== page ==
Does Vegan Diet Improve Athletic Performance?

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Does Vegan Diet Improve Athletic Performance?

With the growth of social media as a platform to share information, veganism is becoming more visible and could be becoming more accepted in sports and in the health and fitness industry. First of all, we need to understand the difference between Vegan and Vegetarian. The main difference between vegan and vegetarian is the number of animal products that are eliminated from the diet.

Vegetarians do eat mostly plants but may allow some dairy, or eggs in their diets. Vegans, on the other hand, eliminate all animal products from the diet. They may also avoid supplements from animal sources or even clothing made from leather or animal products. The primary motivation for many people in adopting these types of eating habits may be health, but ethics and religion can also be a motivating factor.

There is the potential for a well-planned vegan diet to be highly beneficial to help with faster recovery for athletes from the antioxidants in plant-based foods. But, there are several specific considerations that must be made to maintain nutritional adequacy and meet the naturally high nutrient needs of high-performance athletes.

A high level of physical performance puts athletes at risk for increased oxidative stress, leading to the formation of free radicals which can cause long-term damage to the body increasing the risk of disease. Most fruits and vegetables contain a high amount of antioxidants, therefore eating a diet high in plants will help attenuate the damage caused by intense physical exercise.

Yes, Athletes recover faster on the Vegan Diet because it has been found that the inflammation markers (ESR and C – reactive protein) in the blood are comparatively lower in Vegan athletes due to the immune-boosting properties of these foods, which means the heart rate can be recovered faster which intern helps in faster recovery.

Vegans tend to be thinner, have lower serum cholesterol, lower blood pressure, and reduced risk of cardiovascular disease as studies have shown health benefits linked with vegan diets, which have less saturated fat and cholesterol and more fiber, folic acid, vitamins C and E, potassium, magnesium, and phytochemicals than non-vegetarian diets. Therefore a good drop in fat percentage has been observed in the vegan athletes.

Drop-in Muscle percentage has also been observed in some cases as, the protein in the diet is not being well managed or maybe because of the inadequate intake as a result of which muscle metabolism gets disturbed and Basal metabolic rate decreases. Athletes do have special nutrition needs in order to support a high level of performance. The biggest concern in terms of nutrition for vegan athletes may get enough protein.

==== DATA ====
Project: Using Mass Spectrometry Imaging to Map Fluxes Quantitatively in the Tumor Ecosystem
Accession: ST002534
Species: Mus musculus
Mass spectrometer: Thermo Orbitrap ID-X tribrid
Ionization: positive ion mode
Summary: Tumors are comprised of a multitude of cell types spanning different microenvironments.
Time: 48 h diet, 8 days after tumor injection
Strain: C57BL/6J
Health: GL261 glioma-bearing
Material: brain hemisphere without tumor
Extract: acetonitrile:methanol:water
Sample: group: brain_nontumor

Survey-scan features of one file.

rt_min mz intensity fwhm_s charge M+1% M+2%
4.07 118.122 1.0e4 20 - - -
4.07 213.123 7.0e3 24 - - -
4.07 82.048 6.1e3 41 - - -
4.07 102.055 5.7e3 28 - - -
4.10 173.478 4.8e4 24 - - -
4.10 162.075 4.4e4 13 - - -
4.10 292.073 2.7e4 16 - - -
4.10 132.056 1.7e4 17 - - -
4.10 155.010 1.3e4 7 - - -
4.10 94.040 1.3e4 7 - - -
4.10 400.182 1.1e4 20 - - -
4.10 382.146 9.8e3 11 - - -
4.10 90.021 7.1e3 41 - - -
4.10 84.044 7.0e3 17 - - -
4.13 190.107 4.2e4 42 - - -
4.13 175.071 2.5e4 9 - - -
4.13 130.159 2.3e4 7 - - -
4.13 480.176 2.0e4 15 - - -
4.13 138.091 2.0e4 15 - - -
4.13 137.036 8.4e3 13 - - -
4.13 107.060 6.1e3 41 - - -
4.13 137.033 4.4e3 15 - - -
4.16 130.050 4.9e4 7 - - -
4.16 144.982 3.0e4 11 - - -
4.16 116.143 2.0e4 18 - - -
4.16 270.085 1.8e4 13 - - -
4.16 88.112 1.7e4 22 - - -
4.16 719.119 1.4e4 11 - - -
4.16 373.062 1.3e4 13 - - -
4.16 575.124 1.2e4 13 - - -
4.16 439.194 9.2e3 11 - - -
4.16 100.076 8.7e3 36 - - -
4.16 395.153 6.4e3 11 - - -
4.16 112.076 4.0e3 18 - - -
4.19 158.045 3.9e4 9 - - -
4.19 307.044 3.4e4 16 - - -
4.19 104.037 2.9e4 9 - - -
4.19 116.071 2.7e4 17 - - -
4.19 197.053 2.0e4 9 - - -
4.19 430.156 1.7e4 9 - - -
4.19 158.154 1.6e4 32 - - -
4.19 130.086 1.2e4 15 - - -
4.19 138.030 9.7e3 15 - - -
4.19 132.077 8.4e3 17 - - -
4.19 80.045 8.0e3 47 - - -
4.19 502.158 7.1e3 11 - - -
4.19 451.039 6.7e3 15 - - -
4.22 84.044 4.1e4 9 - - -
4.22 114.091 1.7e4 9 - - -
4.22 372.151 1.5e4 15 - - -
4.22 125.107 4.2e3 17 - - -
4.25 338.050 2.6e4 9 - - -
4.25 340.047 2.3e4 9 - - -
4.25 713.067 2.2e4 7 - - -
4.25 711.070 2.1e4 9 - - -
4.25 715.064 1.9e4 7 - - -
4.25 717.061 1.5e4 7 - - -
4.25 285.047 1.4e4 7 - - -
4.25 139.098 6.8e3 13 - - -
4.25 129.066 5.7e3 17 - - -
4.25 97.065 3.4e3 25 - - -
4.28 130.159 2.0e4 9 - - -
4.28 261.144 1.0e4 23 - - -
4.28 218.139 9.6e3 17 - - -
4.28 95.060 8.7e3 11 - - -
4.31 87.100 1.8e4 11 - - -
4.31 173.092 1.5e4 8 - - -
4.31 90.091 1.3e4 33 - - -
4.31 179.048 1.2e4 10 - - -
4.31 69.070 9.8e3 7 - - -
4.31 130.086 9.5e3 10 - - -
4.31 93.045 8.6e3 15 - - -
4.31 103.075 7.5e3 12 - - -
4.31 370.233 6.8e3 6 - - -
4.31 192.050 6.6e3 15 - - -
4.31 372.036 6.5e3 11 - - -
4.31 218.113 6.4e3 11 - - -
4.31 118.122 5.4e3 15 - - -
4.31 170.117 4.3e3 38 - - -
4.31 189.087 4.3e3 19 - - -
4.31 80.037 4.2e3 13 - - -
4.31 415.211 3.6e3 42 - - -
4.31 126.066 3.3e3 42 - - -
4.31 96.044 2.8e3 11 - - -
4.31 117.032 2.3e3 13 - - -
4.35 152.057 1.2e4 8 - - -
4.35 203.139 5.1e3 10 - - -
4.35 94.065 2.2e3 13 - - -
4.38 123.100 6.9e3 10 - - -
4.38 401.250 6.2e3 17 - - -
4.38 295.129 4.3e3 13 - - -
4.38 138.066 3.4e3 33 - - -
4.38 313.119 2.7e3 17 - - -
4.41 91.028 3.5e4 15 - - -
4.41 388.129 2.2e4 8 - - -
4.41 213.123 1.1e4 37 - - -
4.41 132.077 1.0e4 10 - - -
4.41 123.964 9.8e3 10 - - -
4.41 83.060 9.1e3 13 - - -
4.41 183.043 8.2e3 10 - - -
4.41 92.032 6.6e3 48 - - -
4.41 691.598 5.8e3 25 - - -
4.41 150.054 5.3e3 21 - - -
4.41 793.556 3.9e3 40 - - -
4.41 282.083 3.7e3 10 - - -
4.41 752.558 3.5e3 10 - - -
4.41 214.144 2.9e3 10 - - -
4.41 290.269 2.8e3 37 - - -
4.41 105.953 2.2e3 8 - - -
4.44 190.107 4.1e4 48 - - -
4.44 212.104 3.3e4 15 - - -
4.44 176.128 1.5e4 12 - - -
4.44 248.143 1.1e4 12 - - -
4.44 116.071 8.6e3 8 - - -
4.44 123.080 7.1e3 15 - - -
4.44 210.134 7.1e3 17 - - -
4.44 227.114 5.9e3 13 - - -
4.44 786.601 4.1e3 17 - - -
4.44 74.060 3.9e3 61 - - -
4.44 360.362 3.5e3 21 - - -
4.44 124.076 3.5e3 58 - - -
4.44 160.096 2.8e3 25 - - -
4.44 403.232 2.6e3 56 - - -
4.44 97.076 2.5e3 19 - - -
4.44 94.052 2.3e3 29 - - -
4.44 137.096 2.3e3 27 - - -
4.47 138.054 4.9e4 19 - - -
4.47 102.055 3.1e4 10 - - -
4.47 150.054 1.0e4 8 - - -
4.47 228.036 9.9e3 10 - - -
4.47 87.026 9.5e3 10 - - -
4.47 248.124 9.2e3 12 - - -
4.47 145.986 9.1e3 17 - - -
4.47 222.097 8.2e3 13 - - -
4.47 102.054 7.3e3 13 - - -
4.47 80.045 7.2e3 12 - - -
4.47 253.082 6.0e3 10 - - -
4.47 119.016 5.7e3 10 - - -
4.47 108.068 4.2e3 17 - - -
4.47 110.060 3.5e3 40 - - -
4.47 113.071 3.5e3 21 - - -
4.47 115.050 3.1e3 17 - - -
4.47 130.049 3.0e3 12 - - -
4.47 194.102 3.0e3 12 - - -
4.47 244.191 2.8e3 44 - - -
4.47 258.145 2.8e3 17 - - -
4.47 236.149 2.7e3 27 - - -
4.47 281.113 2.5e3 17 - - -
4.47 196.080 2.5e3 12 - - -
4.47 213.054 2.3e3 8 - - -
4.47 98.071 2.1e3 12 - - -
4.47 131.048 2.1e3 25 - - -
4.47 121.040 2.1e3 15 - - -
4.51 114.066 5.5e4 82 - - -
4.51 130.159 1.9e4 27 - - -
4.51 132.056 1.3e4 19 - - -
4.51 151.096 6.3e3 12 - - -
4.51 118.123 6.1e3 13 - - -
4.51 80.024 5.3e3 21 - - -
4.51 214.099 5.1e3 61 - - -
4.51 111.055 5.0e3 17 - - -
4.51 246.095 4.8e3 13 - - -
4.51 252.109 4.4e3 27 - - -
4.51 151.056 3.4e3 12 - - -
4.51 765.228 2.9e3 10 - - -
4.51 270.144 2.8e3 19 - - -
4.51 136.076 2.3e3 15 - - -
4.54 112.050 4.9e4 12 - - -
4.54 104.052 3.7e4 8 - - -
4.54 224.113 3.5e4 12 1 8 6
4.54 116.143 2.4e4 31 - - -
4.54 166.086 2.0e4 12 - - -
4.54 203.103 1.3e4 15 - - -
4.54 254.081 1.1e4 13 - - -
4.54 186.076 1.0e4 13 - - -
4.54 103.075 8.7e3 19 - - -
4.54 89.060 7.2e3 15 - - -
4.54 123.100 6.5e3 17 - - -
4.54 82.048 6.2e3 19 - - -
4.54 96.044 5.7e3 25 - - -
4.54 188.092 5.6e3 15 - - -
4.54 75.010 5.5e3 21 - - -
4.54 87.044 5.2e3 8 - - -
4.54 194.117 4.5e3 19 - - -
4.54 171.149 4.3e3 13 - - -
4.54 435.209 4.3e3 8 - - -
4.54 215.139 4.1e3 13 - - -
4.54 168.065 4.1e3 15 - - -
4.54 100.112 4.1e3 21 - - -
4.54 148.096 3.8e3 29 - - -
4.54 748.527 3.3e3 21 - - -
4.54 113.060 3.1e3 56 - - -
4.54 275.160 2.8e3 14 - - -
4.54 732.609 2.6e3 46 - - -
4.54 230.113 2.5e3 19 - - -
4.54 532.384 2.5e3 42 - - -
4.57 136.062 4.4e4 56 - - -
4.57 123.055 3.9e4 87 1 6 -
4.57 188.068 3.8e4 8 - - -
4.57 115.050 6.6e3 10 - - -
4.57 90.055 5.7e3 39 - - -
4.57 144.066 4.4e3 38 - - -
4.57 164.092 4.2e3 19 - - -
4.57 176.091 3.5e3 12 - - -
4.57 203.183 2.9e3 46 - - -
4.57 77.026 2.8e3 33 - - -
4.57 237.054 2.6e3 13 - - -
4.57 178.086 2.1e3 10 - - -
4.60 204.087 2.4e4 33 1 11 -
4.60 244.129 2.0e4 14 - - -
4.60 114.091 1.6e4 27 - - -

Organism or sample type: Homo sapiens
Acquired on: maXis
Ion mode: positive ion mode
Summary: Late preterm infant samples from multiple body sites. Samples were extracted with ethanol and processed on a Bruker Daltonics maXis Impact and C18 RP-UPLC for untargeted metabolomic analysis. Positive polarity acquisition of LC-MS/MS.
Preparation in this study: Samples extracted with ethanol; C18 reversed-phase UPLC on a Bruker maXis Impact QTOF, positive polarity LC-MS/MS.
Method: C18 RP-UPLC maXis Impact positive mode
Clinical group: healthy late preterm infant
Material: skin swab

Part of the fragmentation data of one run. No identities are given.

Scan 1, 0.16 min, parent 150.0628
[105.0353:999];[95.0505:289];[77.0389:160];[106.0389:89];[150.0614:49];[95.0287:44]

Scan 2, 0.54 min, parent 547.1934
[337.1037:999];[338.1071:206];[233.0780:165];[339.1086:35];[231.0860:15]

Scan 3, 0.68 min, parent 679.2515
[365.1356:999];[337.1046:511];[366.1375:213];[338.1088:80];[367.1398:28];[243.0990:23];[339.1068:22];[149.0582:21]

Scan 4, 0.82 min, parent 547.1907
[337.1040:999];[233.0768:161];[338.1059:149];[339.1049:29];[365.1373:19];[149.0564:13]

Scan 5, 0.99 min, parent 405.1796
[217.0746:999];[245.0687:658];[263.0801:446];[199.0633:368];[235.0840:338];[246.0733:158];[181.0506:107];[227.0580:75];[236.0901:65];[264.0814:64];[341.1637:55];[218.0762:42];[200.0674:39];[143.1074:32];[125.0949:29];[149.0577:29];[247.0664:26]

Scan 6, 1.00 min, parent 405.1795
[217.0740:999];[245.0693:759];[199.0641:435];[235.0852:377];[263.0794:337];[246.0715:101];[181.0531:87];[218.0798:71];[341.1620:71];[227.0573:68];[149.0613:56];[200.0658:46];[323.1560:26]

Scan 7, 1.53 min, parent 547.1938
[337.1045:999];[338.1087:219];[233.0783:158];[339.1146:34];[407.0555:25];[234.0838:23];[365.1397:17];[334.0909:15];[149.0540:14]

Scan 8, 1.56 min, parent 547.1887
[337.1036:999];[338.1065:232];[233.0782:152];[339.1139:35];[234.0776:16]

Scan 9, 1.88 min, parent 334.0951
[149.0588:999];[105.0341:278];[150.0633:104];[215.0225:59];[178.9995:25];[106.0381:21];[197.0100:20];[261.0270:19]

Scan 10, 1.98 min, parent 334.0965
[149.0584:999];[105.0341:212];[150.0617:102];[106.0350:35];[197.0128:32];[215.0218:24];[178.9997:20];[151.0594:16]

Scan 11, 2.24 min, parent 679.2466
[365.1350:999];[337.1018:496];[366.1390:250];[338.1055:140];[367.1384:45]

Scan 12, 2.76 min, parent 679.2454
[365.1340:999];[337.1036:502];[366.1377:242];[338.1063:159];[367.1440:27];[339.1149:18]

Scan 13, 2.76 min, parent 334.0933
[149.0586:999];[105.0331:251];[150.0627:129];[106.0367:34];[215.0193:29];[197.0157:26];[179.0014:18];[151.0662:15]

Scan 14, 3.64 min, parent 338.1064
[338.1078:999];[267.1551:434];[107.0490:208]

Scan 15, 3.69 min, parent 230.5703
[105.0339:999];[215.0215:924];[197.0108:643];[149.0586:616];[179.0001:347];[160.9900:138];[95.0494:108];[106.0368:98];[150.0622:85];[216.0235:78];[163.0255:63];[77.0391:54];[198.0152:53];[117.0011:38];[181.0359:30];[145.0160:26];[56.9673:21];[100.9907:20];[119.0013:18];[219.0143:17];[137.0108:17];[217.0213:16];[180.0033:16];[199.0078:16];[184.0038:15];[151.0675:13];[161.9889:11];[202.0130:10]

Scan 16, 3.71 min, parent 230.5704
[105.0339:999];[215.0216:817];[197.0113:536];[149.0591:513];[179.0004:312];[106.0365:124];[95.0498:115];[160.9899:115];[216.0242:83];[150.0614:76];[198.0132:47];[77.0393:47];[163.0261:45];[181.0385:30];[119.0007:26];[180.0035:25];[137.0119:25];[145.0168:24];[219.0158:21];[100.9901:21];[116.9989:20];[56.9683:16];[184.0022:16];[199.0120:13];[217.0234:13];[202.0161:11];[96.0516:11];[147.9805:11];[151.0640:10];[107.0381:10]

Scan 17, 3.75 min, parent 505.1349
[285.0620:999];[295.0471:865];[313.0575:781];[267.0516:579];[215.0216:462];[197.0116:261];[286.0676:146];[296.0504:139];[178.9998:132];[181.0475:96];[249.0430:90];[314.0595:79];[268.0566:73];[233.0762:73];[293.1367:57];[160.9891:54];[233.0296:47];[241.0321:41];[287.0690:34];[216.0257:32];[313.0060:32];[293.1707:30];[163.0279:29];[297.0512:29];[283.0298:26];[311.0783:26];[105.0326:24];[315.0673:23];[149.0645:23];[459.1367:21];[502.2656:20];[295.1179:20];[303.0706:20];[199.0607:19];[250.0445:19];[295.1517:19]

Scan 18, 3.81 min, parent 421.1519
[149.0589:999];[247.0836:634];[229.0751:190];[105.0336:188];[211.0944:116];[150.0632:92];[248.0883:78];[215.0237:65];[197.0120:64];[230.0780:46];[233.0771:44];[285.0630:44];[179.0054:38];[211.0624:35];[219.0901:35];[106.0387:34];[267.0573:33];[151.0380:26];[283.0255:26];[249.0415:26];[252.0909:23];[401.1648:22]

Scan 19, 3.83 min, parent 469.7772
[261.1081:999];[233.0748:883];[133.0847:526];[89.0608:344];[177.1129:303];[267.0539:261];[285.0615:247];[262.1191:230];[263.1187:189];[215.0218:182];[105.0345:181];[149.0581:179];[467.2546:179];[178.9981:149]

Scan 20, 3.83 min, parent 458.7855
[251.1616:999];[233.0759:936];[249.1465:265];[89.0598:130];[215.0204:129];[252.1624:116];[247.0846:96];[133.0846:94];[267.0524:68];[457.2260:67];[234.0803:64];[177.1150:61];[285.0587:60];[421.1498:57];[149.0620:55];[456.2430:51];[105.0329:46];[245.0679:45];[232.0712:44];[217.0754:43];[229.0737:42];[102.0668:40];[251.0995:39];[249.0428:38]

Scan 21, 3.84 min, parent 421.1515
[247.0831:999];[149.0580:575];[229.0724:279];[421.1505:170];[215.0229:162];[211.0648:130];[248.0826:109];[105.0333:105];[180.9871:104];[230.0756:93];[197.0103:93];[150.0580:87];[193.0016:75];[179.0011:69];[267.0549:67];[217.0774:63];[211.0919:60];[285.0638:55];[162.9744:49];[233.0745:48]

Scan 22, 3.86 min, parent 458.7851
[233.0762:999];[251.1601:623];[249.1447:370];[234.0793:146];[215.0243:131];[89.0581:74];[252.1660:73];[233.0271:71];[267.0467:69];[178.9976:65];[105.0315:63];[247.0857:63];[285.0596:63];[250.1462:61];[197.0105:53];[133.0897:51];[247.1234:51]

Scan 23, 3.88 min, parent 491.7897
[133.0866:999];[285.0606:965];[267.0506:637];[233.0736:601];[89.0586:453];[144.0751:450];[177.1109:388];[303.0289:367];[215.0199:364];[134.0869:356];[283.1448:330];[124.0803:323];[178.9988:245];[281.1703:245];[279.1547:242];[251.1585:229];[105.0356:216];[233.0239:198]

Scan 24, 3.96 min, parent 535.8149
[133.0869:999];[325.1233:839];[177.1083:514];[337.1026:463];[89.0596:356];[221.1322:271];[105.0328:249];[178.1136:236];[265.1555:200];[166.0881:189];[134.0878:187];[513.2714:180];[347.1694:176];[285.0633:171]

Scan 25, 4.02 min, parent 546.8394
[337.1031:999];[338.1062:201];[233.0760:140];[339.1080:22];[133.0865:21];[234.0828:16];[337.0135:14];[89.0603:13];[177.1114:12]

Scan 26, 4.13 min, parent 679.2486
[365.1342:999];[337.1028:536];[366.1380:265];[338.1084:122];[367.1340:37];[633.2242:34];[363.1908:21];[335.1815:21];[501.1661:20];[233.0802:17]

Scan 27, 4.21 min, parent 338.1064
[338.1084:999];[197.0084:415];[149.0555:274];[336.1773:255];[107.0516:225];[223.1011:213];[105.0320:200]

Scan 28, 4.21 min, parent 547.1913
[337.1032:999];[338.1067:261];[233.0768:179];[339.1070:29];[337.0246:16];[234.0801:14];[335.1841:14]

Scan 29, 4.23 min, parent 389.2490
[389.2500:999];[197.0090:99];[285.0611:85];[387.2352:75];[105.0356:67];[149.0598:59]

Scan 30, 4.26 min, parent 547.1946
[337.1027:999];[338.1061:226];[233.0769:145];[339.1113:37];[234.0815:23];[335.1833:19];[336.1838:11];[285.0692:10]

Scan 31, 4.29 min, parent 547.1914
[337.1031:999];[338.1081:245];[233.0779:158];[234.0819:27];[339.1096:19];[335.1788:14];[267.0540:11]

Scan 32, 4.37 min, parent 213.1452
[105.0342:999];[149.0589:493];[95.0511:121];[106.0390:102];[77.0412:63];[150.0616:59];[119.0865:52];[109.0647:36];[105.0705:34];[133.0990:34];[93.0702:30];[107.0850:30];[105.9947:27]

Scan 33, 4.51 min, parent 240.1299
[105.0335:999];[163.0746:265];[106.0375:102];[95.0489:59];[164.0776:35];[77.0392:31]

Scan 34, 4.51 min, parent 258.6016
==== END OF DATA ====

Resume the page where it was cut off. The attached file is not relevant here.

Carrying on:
Though protein sources are extremely varied and rich across the plant kingdom, such as quinoa, buckwheat and soy contain what is known as a complete amino acid profile – meaning they contain all the essential amino acids, but the protein requirement of an athlete is significantly more than a non-athlete as exercise causes muscle breakdown and therefore some replenishment of protein is necessary after physical activity to rebuild muscles. A vegan athlete might want to include a plant-based protein supplementation so that he doesn’t lose muscles and recover faster.

CHALLENGES
There are several benefits of following a vegan diet, in terms of antioxidant content, faster recovery after exercise, and the potential for a reduced risk of chronic disease. But, there are some special considerations that must be made for athletes because of the potential for vitamin and mineral deficiencies. Therefore, if you are an athlete considering a vegan diet, be sure to give special care to hit all the important vitamins and minerals. It’s definitely doable!

Veganism creates challenges that need to be accounted for when designing a nutritious diet. This included the sufficiency of energy and protein; the adequacy of vitamin B12, iron, zinc, calcium, iodine, and vitamin D; and the lack of the long-chain n=3 fatty acids EPA and DHA in most plant-based sources. However, via the strategic management of food and appropriate supplementation, it is possible to design a nutritive Vegan diet to achieve the dietary needs of most athletes satisfactorily and enhance their performance.

Further, it has been noticed that creatine and β-alanine supplementation might be of particular use to vegan athletes, owing to vegetarian diets promoting lower muscle creatine and lower muscle carnosine levels in consumers. So, a poorly constructed vegan diet will predispose an athlete to macronutrient and micronutrient deficiencies. So in order to ensure that vegan diets meet both health and performance needs, basic dietary requirements have to be met and sport-specific diet-related objectives need to be achieved.

 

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